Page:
It is the bottom of the eighth inning and the Red Sox are down five runs to one run. David Ortiz steps to the plate and with one swing hits a grand-slam. Fenway Park erupted with cheer. As I looked around at the crowd celebrating, I began to admire Fenway Park. It was chockfull of banners and memorabilia. Fenway Park appeared simple in architectural design, but little did I know how much history existed here.
In today's society some of the best things are ones that change little and remain basically the same as they have for decades. Fenway Park is an example of this as the Boston Red Sox have remained committed to staying at this classic ballpark that they have ...view middle of the document...
Sitting behind home plate allowed me to really appreciate the 37 feet high famous Green Monster. This fixture is one of a kind and helps to distinguish Fenway as the most unique stadium in the Majors. The Wall was part of the park when it was originally built in 1912. At first it was constructed to keep spectators who did not pay for admission an opportunity to see the game at no charge. It was made of wood and burnt down with much of the park in the 1934. The wall was rebuilt and made of tin upon its reconstruction. The current wall is built of a hard plastic and was assembled in 1976. Up until 1947, advertisements draped the wall. That year the wall was painted green and hence the name the Green Monster would become synonymous with Fenway Park forever. In honor of the famed wall, the Red Sox mascot is a furry green monster, named Wally The Green Monster (Desberg, Carl 2010)
Another noticeable and very unique structure to Fenway Park is the manual scoreboard which dawns at the bottom of the monster. Even though there has been an electronic scoreboard above the bleacher seats in center field at Fenway Park for many years, people still look to the base of the Green Monster at the manual scoreboard to keep track of the action on the field and at other parks around the league. This feature was installed in 1934 and it is one of the few remaining manually-operated scoreboards in baseball. During every home game, there are three operators to keep the scoreboard as up-to-date as possible. Green and red lights signal the number of balls, strikes and outs. 16-inch-square numbers are used to indicate runs and hits, and 12-by-16 inch square numbers are used to show errors, innings, and the number of the current pitcher. You will also find the initials of former owners Thomas A Yawkey and his wife Jean R. Yawkey written in Morse code (Fenway Park History).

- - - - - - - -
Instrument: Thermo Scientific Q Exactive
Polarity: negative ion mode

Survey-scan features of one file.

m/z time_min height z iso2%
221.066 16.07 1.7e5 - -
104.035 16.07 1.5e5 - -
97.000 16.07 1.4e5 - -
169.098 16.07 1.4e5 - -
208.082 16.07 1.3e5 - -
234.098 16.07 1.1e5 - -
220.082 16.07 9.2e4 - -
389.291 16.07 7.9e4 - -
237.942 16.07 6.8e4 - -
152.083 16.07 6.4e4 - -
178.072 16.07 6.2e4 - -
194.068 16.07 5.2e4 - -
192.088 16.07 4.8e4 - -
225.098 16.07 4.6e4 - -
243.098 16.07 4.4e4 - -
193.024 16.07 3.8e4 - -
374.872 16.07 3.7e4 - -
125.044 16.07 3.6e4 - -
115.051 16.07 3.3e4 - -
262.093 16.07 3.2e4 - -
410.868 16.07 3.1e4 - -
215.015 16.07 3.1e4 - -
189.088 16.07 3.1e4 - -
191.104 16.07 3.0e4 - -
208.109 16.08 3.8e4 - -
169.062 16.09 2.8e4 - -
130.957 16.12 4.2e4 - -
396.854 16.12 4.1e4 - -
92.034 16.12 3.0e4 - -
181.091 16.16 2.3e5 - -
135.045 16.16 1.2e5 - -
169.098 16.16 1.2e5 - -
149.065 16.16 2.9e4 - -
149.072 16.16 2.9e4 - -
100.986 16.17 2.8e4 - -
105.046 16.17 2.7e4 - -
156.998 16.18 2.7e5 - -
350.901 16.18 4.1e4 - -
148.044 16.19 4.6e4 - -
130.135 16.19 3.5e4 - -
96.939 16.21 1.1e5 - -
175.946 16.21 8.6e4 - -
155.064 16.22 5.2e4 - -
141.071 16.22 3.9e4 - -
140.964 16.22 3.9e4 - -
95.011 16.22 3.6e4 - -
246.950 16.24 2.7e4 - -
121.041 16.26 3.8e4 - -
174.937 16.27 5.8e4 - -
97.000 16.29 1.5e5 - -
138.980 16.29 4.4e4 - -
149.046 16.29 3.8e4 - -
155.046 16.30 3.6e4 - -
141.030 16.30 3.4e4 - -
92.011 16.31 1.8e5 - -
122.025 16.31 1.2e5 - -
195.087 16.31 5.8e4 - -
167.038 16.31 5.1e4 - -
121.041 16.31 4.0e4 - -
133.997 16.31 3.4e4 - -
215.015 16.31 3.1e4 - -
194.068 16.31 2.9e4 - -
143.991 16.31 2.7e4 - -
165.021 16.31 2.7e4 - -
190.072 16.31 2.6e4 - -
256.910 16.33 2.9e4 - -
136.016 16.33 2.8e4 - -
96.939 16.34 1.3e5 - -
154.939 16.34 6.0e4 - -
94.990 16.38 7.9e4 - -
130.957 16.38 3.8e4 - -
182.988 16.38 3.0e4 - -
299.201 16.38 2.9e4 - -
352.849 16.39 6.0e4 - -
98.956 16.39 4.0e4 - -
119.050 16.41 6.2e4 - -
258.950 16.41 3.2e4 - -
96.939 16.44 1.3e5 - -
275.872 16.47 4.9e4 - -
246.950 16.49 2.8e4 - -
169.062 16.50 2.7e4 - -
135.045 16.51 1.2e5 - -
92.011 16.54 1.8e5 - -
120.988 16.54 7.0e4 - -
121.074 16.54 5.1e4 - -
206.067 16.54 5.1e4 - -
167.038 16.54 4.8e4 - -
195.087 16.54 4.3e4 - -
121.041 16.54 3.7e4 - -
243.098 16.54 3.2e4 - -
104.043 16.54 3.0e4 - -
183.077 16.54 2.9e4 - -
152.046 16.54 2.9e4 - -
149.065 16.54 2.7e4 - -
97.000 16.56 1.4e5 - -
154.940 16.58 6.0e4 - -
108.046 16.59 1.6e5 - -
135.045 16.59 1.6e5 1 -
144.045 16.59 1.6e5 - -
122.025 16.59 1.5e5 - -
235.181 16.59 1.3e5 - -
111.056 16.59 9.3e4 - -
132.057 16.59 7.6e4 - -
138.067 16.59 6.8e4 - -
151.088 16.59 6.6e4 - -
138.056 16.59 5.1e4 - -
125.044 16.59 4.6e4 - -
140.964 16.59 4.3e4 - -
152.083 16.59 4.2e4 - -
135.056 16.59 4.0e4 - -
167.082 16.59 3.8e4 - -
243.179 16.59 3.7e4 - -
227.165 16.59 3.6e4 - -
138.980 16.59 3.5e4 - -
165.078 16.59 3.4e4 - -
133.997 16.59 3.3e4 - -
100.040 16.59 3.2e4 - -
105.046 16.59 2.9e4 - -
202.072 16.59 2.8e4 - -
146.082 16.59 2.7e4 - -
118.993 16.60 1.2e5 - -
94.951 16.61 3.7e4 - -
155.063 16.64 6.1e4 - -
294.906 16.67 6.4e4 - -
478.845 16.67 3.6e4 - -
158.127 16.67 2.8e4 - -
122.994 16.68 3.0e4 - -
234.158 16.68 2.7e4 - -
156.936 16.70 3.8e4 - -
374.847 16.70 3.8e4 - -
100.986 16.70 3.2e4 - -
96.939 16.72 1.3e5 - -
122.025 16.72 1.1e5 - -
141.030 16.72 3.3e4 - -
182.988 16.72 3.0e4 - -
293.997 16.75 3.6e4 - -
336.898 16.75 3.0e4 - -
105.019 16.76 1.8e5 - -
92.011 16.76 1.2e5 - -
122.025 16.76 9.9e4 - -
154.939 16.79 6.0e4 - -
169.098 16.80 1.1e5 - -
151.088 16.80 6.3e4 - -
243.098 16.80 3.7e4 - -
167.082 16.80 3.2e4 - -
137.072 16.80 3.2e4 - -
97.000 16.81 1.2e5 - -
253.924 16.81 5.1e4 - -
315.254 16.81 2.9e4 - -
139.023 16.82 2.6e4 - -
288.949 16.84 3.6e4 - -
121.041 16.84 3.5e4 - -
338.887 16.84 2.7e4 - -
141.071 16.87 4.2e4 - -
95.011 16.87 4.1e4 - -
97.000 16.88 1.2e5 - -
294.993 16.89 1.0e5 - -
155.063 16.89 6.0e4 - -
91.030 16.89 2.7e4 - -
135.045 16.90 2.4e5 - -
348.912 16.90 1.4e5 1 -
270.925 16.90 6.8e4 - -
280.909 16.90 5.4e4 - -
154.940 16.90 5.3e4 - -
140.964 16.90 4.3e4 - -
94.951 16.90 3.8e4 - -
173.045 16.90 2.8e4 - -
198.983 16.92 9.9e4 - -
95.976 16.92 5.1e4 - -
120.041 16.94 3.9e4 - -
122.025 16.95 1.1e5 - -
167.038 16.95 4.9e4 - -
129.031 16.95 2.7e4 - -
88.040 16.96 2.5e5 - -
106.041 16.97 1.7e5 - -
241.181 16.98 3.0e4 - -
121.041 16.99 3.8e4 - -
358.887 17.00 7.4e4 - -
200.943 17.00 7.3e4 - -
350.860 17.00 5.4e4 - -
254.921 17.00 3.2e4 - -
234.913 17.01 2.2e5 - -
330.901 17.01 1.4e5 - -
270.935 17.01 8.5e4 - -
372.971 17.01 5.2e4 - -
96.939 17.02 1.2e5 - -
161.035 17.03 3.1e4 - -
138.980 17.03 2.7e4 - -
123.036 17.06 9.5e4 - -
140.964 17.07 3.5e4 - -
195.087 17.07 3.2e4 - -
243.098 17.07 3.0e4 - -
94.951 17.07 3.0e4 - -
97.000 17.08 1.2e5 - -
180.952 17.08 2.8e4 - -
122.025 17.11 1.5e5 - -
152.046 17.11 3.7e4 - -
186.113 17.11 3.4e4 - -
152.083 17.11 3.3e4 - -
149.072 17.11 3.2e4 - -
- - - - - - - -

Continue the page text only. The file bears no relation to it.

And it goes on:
Another unique landmark that I noticed at Fenway Park was the “Citgo Sign”. As simple as it looked, little did I know that even this had some sort of a history behind it. The electrically lit Citgo sign could be seen from inside Fenway, located outside the park, in the view above the left-field wall. The famous sign, located atop the building housing the Barnes and Noble Boston University bookstore on nearby Kenmore Square, was erected in 1965, replacing a "Cities Service" sign (Citgo's old name) that had been there previously.
The sign was built over a Cities Service divisional office in 1940 and said to be the largest sign in New England, the CITGO sign is double-faced and measures 60 feet by 60 feet. During the day, the CITGO sign is an impressive monument. Its bright colors are visible for miles around from its perch in Kenmore Square. And Red Sox fans can't see past left field at Fenway Park without taking in this majestic sign. In the Boston night is when the sign truly comes alive. It has been called the 'crown jewel of Boston' and surges in a hypnotic pattern of ruby red, blue and...